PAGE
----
It was a simple slip of the tongue, instantly corrected minutes after his last ever ride at Sandown on Saturday.
After a tearful yet joyous and ultimately unsuccessful afternoon that none of the 18,000 spectators will forget, it was also the point at which AP McCoy acknowledged that he was an ex-jockey.
‘I am going to miss what I do . . . what I did,’ he said with a pained smile.
That whole new routine kicked in yesterday.
AP McCoy makes a lap of honour round the Parade ring with Champion Jockey’s Trophy at Sandown
McCoy walks into Parade Ring to ride his final race on Box Office as the media assemble to get one last shot
A lie-in and cooked breakfast before a party for family and friends at his home near Lambourn.
This week there will be two days as a spectator for McCoy at the Punchestown Festival.
Previous 1 Next AP McCoy shows his appreciation to fans for making the… AP McCoy rides into the sunset like an old gunslinger with… Tony McCoy finishes third on Box Office in last-ever race as… AP McCoy and Paula Radcliffe to compete for one final…
Share this article
Then, when former colleagues head to Uttoxeter and Hexham on Saturday to make an early impression on the first AP-free jockeys’ title race in two decades, McCoy will be attending the wedding of one of wife Chanelle’s friends.
The family duties and the exorbitant cost of a ticket means McCoy will not be heading to Las Vegas to watch Mayweather and Pacquiao.
But there is a bucket list of things he wants to do now his life is no longer welded to the pursuit of riding perfection.
Seeing his beloved Arsenal in the FA Cup final as well as, next season, travelling to watch them in Europe.
McCoy with trainer Jonjo O’Neil after riding his final race on Box Office at Sandown racecourse on Saturday
Channel 4 presenter and tennis fan Emma Spencer
Riding some stages in the amateur Tour de France and attending the US Masters in Augusta.
He can aim to reduce his own golf handicap and there is also another sporting challenge to conquer.
McCoy, who doesn’t play tennis, has challenged Channel 4 presenter Emma Spencer, herself a tidy player, to a match with a tasty side bet riding on the outcome.
Coaches are being lined up for McCoy’s crash course. Watch out Emma. Come to think of it, watch out Andy Murray.
The list of diversions mean in the short term coping with life in Civvy Street should not be impossibly harrowing for the man who described Saturday as the ‘hardest day of my life’.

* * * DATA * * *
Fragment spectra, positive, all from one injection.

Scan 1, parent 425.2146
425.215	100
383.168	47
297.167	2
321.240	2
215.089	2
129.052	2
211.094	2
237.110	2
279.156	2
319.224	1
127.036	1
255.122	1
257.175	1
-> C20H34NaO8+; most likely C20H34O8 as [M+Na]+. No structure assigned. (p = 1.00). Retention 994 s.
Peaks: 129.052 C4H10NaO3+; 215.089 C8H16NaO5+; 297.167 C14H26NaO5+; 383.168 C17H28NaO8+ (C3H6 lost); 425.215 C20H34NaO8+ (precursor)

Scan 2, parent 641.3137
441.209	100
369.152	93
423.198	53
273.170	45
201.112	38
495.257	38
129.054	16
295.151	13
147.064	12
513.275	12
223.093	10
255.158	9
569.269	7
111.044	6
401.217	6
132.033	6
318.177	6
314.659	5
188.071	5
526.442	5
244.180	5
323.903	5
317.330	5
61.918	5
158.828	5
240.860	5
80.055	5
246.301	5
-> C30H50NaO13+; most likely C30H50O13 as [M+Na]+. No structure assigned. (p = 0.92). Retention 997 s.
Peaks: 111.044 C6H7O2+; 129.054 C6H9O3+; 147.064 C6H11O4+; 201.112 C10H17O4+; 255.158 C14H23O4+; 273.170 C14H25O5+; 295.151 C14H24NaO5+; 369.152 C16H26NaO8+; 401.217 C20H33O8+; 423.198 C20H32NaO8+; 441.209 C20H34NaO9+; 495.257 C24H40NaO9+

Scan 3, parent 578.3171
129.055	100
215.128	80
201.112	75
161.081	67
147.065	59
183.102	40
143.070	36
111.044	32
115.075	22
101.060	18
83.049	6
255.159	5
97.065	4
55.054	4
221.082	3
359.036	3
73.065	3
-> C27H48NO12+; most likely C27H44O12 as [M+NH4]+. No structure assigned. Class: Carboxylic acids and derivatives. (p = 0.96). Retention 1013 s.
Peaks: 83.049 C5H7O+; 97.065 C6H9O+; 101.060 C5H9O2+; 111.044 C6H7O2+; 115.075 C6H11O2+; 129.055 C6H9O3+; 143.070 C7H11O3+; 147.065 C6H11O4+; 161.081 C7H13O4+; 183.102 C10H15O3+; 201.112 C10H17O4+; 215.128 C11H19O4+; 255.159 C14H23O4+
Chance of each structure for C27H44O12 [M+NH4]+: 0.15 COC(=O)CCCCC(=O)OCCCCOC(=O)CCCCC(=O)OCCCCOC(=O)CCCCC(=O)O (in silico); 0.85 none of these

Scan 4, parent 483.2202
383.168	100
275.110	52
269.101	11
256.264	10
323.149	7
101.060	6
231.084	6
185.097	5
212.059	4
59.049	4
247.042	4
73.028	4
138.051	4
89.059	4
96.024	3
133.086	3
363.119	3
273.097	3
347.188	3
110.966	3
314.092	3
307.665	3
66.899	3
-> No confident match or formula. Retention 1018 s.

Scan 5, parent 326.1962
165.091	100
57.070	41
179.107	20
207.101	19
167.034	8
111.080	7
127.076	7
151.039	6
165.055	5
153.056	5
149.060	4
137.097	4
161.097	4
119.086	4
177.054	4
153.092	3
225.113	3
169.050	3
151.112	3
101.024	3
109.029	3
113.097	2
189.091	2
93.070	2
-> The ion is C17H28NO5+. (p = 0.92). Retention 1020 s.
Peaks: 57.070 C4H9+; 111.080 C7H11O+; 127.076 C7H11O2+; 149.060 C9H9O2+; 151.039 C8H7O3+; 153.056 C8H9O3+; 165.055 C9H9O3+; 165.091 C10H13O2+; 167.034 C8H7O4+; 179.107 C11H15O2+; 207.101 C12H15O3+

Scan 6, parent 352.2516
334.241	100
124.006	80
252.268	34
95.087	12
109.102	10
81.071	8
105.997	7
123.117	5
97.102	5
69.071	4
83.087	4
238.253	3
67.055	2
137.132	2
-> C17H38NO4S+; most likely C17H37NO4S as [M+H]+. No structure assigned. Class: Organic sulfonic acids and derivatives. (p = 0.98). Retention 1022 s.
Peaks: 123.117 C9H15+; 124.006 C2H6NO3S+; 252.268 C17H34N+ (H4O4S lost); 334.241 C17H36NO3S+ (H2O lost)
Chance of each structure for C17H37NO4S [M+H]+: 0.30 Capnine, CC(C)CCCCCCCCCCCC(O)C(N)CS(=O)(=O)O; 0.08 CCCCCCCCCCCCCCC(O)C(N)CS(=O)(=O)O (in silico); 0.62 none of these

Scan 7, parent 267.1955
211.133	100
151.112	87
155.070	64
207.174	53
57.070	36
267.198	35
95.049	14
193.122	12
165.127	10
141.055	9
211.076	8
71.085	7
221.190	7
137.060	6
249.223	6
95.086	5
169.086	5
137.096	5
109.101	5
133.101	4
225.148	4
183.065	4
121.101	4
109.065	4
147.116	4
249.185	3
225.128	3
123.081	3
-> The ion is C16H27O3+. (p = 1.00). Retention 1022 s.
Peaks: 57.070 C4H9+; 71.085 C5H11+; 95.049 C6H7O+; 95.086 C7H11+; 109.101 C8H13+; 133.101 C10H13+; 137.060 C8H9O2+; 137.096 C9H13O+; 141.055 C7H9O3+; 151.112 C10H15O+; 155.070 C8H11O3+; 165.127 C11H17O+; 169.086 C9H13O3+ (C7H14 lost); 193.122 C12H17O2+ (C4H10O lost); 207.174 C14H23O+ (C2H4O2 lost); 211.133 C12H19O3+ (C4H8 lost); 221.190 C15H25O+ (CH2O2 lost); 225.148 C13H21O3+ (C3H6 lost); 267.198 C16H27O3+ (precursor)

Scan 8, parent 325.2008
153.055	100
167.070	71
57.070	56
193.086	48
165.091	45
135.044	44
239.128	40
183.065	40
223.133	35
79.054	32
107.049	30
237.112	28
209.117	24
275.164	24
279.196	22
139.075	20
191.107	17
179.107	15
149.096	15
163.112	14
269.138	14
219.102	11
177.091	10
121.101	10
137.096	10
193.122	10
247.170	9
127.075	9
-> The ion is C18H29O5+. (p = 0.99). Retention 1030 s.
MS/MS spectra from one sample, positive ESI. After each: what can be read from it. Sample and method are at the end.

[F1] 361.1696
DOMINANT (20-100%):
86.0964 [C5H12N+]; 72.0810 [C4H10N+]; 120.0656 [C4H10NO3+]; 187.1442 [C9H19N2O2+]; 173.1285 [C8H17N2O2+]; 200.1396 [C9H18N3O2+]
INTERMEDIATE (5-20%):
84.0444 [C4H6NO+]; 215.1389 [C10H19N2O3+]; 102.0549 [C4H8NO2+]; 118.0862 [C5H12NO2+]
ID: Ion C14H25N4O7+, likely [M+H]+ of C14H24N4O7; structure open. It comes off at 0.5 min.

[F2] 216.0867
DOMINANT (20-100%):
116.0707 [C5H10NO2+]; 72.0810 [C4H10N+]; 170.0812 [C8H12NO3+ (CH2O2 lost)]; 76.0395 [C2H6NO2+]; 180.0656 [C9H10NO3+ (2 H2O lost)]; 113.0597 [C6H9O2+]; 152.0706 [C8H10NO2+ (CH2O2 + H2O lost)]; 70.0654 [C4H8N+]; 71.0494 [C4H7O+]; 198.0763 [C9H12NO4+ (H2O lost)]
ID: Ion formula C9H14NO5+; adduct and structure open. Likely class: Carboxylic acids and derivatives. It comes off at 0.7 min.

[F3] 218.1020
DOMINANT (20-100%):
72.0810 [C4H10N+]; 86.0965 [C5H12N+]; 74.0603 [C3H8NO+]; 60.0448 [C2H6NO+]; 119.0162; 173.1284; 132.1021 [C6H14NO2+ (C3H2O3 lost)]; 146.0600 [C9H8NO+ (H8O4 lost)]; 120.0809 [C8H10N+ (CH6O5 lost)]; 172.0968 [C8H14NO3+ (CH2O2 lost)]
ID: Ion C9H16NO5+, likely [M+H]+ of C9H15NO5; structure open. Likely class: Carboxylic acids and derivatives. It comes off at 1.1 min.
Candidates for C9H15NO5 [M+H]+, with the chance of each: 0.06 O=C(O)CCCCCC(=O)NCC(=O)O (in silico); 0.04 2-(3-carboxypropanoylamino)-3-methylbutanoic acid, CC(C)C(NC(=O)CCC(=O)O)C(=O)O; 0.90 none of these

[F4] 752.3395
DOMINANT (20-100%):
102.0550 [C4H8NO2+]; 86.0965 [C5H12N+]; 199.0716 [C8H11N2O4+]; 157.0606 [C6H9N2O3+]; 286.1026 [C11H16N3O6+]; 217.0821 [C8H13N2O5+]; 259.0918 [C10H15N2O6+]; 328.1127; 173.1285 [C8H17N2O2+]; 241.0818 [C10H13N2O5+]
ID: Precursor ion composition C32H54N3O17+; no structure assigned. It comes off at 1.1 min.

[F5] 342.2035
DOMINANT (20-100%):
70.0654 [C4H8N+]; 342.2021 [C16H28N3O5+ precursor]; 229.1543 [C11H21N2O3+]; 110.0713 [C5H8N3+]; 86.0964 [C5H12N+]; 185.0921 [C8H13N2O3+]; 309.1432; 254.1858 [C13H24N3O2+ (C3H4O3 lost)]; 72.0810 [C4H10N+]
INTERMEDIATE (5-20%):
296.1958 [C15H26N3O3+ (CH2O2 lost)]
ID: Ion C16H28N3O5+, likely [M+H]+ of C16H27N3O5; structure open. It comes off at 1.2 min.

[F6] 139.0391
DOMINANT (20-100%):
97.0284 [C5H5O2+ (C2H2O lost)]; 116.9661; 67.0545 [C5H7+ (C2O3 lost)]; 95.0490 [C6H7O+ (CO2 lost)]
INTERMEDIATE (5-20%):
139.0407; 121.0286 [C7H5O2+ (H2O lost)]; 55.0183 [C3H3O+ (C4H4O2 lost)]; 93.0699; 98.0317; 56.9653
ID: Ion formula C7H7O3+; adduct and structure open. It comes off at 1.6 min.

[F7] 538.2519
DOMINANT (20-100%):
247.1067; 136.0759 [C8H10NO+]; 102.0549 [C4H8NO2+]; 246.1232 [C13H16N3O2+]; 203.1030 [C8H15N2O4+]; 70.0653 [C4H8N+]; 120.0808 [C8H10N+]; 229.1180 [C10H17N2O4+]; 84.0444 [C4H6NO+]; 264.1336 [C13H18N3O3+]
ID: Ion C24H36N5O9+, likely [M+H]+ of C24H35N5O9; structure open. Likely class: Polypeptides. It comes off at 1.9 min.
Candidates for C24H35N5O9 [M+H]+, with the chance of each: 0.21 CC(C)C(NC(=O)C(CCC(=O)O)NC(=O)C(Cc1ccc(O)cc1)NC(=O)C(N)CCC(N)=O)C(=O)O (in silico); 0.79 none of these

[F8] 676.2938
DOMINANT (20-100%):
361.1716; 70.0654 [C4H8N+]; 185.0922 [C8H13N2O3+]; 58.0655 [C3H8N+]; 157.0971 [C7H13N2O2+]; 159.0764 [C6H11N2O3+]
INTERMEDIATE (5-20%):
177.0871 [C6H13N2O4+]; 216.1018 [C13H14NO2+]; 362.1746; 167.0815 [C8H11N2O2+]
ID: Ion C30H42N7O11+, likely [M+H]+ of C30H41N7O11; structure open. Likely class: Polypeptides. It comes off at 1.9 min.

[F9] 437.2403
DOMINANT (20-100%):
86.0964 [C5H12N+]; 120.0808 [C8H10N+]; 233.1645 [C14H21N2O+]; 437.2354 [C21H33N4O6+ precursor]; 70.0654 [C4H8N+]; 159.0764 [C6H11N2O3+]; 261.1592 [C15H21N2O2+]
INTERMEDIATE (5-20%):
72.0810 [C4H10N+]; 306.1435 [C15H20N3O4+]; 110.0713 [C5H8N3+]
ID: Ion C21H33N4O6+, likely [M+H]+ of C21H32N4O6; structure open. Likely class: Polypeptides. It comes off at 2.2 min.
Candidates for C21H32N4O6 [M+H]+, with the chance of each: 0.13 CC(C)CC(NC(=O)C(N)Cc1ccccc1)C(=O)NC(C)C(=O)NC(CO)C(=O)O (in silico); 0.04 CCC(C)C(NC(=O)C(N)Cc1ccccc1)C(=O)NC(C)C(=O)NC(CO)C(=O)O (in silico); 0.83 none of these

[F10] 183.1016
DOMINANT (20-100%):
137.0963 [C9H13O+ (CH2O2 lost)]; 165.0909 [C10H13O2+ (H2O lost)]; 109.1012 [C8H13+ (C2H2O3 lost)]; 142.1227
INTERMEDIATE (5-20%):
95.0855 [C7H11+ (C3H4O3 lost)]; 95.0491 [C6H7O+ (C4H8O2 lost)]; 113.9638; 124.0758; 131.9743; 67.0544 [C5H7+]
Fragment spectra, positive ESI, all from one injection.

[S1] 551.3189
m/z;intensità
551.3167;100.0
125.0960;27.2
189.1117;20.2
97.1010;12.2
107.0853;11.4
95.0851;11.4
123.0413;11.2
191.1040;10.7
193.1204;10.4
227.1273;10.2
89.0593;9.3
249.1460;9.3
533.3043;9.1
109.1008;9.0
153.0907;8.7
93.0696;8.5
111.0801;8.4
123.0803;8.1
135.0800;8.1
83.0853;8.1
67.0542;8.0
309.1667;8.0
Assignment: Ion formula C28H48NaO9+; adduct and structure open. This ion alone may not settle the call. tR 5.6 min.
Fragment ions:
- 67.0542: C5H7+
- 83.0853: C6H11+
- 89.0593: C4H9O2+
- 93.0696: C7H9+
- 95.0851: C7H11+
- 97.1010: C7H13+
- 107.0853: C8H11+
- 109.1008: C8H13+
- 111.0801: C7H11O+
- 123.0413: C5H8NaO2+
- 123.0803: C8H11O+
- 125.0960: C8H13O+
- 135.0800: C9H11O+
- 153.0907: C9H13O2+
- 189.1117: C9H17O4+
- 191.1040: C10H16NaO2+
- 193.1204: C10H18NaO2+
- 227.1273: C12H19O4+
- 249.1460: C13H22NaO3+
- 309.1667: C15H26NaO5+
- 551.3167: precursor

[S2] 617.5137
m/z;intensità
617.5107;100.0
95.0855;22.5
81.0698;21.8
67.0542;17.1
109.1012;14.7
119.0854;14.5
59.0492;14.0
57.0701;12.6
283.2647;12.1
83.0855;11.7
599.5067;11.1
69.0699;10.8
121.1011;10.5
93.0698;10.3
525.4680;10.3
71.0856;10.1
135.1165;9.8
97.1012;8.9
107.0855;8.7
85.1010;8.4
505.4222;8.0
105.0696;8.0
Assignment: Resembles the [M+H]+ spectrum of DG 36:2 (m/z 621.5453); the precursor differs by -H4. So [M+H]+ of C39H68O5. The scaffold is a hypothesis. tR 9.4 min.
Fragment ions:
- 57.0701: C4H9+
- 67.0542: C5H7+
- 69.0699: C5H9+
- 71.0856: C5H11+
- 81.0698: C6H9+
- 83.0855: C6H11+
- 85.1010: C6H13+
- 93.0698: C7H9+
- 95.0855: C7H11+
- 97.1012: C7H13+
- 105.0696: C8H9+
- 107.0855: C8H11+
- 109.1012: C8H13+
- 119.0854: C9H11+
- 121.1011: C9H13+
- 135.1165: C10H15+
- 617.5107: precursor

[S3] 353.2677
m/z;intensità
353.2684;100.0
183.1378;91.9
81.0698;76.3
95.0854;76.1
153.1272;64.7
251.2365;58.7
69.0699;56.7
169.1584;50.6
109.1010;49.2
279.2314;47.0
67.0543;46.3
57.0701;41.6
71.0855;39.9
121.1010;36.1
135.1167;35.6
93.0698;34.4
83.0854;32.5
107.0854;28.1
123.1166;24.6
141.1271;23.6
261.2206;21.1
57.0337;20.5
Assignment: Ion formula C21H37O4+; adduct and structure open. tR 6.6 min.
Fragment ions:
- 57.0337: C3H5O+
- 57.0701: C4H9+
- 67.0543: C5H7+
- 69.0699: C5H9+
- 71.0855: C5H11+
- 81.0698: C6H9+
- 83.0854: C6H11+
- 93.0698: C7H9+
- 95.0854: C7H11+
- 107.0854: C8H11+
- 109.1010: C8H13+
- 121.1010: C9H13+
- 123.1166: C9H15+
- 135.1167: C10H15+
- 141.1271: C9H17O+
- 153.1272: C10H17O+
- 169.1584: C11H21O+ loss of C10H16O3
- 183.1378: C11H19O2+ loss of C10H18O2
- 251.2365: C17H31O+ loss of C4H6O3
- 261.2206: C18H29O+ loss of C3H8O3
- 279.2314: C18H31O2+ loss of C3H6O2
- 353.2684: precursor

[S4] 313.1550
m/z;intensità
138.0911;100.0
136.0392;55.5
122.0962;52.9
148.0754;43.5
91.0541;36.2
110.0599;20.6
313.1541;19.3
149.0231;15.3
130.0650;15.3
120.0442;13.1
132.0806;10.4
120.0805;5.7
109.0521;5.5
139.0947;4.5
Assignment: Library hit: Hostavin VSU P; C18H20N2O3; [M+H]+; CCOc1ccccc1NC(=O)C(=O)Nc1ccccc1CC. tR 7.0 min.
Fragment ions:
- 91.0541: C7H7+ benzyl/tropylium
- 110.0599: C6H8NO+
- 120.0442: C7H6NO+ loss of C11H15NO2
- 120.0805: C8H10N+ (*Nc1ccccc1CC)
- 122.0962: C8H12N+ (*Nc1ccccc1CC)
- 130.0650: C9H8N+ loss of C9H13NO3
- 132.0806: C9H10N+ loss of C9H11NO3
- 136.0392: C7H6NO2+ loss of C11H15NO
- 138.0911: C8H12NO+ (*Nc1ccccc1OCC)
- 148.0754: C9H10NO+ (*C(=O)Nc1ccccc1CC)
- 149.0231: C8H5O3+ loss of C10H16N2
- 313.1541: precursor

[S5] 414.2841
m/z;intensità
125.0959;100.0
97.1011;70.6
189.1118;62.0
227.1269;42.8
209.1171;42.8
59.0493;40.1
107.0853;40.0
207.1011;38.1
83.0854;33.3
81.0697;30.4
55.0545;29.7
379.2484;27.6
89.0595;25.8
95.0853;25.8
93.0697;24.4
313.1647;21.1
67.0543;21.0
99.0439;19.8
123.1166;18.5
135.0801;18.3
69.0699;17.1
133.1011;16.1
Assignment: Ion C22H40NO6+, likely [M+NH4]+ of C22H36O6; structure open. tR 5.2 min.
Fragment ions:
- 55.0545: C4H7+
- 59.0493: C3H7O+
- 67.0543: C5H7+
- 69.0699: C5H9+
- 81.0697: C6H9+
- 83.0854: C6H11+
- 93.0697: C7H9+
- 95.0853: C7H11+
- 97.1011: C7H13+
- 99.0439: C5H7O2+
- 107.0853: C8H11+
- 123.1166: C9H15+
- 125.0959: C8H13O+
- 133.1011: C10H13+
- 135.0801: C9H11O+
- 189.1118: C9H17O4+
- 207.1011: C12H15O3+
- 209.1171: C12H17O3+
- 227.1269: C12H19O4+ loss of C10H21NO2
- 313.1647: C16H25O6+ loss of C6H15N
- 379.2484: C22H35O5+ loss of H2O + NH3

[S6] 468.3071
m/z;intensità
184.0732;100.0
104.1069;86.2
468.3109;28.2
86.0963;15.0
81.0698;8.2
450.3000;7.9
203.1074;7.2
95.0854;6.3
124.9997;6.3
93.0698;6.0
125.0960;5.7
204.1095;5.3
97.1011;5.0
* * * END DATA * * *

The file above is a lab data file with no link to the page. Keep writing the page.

During his Punchestown trip McCoy will also visit Robbie and JT McNamara, both battling degrees of paralysis after bad falls. It will inject a dose of sobering reality into his situation.
McCoy said: ‘The fear of retirement is going to get worse in a month or a year. I think I will be all right in the first few weeks because I have things to do and I will be busy.
‘I will see Robbie McNamara on Tuesday and John Thomas on Wednesday. It will be nice to see the two lads and will put a lot of things into perspective.’
Sean Bowen won the conditional jockey title at Sandown on Saturday as is tipped for a bright future
There are media work offers to consider and a likely role with boss JP McManus. But McCoy will need something to satisfy his enormous work ethic.
Last week he did not accept rides because he wanted to begin weaning himself off racing.
But on Thursday night, trainer Paul Webber texted McCoy, saying he was short of a work rider for Friday morning, start time 7.45am.
The 20-time champion jockey was not late.
He also feels, painfully, that even his amazing records will be broken, perhaps even by the emerging Sean Bowen.
The 17-year-old winner of Saturday feature bet365 Gold Cup on Just A Par has lifted the champion conditional jockey crown earlier in his life than McCoy managed.
He has the same agent in Dave Roberts, who said: ‘What he is doing is freaky. We want to keep his feet on the ground but he has some talent.’
Sound familiar? A new era may be dawning.